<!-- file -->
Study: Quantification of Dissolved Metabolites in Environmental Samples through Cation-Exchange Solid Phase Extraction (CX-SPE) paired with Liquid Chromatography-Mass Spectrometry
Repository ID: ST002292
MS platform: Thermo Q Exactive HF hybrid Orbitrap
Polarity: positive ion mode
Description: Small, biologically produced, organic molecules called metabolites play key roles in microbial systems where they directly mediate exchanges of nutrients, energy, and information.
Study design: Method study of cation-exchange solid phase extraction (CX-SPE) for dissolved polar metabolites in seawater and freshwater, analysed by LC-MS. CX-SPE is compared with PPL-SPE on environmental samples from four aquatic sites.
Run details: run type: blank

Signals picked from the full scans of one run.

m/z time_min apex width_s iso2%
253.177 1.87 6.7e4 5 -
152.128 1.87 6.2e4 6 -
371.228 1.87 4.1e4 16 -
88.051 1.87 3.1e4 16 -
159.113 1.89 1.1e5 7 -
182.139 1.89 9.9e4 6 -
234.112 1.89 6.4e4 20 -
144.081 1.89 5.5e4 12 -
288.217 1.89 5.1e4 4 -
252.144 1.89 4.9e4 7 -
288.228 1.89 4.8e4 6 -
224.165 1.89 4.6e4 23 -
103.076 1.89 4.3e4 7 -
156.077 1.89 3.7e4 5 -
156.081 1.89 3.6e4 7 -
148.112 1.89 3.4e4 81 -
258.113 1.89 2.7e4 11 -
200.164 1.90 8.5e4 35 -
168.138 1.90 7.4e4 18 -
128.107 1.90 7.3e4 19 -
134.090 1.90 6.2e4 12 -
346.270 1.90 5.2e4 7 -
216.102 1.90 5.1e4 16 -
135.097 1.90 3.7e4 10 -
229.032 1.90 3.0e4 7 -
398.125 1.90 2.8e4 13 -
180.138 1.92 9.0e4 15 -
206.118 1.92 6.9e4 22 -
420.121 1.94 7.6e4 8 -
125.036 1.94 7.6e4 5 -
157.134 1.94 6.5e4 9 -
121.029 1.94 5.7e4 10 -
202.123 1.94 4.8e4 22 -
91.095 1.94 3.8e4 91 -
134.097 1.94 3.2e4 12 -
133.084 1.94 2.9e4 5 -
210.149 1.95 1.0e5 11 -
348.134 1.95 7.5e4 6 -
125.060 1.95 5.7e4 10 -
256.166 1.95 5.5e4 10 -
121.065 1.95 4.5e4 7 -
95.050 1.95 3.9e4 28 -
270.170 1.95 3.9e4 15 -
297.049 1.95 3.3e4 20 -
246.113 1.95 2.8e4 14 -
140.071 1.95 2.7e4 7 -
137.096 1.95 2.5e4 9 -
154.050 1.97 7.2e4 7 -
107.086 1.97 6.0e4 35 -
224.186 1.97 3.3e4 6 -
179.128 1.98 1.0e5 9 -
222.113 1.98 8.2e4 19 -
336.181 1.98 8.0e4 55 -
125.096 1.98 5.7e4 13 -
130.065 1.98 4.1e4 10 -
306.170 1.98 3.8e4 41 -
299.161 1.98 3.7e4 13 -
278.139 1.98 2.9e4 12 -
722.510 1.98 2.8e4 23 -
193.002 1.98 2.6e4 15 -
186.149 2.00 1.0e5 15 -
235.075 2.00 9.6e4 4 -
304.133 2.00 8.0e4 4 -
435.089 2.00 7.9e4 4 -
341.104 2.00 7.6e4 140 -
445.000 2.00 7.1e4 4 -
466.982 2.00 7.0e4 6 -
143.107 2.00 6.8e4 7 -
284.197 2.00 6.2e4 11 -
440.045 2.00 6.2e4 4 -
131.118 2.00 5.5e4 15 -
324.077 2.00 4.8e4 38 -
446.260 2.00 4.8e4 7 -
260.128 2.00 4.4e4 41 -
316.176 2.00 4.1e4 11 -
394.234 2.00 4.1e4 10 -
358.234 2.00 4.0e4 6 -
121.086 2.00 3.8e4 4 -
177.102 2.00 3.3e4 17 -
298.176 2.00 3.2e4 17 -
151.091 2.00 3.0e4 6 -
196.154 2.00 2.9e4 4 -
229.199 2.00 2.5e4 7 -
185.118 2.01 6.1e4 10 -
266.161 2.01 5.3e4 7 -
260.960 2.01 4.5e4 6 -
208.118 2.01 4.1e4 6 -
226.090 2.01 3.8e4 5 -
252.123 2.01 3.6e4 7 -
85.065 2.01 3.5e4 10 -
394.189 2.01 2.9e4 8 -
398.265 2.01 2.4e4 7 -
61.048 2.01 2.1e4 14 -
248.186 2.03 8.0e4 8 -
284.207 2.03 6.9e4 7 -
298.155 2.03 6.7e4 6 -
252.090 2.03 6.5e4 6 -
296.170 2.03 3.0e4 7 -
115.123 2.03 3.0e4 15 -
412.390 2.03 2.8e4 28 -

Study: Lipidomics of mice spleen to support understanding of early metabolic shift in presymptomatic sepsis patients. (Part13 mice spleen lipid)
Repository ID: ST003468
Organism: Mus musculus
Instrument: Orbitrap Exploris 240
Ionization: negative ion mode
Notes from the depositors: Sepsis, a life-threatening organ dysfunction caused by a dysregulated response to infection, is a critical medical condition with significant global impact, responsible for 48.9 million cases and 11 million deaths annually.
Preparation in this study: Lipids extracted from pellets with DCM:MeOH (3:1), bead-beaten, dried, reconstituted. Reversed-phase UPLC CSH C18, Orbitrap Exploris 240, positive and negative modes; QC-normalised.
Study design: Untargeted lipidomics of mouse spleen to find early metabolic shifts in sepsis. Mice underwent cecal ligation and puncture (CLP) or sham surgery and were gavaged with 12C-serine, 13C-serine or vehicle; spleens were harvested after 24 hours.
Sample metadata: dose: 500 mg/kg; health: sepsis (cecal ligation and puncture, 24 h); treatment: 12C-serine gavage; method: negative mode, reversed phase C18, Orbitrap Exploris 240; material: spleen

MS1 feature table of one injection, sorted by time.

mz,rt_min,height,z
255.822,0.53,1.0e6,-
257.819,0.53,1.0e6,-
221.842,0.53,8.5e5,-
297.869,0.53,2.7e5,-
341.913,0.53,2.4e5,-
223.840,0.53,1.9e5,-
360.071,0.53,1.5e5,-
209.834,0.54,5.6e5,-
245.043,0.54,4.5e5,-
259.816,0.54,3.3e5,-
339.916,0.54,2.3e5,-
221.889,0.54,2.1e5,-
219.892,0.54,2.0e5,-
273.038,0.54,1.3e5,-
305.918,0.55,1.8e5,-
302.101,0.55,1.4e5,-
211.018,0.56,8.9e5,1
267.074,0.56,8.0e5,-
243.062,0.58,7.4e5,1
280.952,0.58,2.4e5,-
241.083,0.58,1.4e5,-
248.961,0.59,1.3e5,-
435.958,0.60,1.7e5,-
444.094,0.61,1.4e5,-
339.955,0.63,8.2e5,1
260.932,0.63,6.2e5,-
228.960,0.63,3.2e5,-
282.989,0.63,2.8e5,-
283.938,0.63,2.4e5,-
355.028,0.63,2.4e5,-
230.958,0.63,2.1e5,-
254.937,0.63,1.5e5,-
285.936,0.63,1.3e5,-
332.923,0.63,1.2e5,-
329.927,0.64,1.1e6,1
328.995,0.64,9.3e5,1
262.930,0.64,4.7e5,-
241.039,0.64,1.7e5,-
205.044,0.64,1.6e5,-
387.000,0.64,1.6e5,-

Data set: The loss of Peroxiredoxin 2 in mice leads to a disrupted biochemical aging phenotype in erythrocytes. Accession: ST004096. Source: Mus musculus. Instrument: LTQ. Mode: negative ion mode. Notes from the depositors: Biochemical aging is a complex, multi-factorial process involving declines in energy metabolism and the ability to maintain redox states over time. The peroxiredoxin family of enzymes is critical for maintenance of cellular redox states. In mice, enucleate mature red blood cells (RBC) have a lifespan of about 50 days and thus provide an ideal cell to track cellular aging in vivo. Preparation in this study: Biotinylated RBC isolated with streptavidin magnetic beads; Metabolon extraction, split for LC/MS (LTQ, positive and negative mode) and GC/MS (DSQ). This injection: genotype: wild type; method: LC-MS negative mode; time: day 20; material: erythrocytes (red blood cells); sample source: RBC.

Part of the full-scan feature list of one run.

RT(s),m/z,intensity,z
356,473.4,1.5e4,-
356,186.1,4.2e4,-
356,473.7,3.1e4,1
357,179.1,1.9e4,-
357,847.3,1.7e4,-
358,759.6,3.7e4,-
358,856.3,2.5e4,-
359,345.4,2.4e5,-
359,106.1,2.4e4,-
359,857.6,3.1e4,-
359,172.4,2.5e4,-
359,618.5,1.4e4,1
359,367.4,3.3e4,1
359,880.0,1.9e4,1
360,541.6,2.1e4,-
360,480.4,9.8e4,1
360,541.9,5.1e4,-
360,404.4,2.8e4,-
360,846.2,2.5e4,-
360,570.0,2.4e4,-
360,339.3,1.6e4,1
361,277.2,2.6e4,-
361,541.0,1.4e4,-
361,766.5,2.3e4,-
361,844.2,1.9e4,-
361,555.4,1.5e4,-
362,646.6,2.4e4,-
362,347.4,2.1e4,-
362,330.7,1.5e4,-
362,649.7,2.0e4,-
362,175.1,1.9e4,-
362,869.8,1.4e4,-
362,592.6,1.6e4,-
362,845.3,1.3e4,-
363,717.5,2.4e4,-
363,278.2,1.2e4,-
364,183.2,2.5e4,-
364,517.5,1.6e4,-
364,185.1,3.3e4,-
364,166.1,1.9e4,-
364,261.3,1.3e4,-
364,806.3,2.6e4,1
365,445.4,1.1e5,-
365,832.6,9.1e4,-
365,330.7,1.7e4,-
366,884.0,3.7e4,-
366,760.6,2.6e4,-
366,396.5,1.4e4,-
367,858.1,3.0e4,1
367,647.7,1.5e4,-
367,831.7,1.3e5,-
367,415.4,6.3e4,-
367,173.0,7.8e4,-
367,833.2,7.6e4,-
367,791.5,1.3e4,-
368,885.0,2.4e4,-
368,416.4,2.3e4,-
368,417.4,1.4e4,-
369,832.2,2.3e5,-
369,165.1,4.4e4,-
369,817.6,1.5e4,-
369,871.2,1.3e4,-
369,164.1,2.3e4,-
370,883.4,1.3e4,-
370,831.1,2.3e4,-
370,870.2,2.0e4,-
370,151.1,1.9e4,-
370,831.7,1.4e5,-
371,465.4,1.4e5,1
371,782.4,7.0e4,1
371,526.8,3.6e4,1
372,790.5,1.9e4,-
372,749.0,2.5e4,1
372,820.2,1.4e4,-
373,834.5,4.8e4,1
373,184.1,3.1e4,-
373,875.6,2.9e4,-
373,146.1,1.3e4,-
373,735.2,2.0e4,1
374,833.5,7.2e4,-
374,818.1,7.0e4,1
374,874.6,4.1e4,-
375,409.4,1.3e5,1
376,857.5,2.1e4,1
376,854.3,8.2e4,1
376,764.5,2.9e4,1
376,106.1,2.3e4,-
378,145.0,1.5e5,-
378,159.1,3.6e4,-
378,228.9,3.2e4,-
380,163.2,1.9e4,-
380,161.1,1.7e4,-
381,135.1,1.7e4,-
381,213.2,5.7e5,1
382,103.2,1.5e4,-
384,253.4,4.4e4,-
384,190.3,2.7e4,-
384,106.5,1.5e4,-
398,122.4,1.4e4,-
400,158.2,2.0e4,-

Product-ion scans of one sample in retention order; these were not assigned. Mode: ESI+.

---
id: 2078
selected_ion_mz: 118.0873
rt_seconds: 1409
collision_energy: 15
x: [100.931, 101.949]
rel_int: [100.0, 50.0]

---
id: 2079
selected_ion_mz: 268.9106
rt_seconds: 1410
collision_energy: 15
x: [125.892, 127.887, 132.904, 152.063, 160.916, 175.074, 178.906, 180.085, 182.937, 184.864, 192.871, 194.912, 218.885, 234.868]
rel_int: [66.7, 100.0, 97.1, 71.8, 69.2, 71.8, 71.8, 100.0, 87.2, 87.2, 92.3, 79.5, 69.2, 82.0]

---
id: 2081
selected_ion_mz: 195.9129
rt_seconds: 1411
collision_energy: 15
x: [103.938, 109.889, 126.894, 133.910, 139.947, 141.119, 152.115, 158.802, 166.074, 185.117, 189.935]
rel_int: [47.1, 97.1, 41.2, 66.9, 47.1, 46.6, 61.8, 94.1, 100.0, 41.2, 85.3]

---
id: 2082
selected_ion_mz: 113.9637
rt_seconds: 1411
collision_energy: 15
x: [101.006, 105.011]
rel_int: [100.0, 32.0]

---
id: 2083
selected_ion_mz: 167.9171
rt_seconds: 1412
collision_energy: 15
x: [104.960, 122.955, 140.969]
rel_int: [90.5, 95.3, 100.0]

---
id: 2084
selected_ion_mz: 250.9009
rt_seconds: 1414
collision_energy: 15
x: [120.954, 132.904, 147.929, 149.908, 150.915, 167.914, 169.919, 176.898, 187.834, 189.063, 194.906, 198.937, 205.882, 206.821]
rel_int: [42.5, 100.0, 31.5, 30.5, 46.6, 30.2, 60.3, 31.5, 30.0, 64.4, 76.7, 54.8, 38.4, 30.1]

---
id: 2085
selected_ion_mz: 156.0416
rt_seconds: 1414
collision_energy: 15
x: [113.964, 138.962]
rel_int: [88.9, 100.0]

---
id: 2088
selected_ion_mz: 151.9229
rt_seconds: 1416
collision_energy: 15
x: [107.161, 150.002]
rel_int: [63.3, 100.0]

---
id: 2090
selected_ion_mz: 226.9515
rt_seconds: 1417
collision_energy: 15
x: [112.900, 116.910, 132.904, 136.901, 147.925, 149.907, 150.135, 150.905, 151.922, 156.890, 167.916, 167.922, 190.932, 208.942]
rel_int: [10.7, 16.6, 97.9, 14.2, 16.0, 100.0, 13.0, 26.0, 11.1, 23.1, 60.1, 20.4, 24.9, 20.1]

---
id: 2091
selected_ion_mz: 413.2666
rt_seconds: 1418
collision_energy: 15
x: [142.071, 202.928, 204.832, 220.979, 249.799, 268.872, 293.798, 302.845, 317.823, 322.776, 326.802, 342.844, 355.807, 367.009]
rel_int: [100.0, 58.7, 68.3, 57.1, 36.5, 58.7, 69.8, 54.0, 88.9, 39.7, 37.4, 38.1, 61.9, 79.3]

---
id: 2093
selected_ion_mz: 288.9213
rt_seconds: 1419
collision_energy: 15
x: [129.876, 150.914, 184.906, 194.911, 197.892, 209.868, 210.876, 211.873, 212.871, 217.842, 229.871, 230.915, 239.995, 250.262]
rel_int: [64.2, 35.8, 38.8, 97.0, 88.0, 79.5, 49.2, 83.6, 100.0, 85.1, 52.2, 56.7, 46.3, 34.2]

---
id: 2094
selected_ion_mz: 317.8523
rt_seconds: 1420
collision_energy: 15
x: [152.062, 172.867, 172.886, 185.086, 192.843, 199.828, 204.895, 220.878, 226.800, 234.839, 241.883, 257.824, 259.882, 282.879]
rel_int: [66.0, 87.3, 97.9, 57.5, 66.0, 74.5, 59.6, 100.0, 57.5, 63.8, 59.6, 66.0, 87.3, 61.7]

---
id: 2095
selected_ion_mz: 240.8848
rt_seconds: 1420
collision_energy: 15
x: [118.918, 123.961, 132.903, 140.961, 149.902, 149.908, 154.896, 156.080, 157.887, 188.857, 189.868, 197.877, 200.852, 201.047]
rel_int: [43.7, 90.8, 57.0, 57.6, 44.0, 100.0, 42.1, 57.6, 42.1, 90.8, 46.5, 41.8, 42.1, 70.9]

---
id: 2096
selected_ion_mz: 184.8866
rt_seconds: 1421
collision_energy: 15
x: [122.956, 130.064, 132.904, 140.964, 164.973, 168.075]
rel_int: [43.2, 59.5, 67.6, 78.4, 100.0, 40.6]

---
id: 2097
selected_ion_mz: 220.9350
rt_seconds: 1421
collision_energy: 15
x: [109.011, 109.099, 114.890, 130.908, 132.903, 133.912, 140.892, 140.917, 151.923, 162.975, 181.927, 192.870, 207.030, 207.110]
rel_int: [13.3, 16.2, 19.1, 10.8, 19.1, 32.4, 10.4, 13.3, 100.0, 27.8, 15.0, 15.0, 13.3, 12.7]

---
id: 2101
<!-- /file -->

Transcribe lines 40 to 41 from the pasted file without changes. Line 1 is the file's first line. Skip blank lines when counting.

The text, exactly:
157.134 1.94 6.5e4 9 -
121.029 1.94 5.7e4 10 -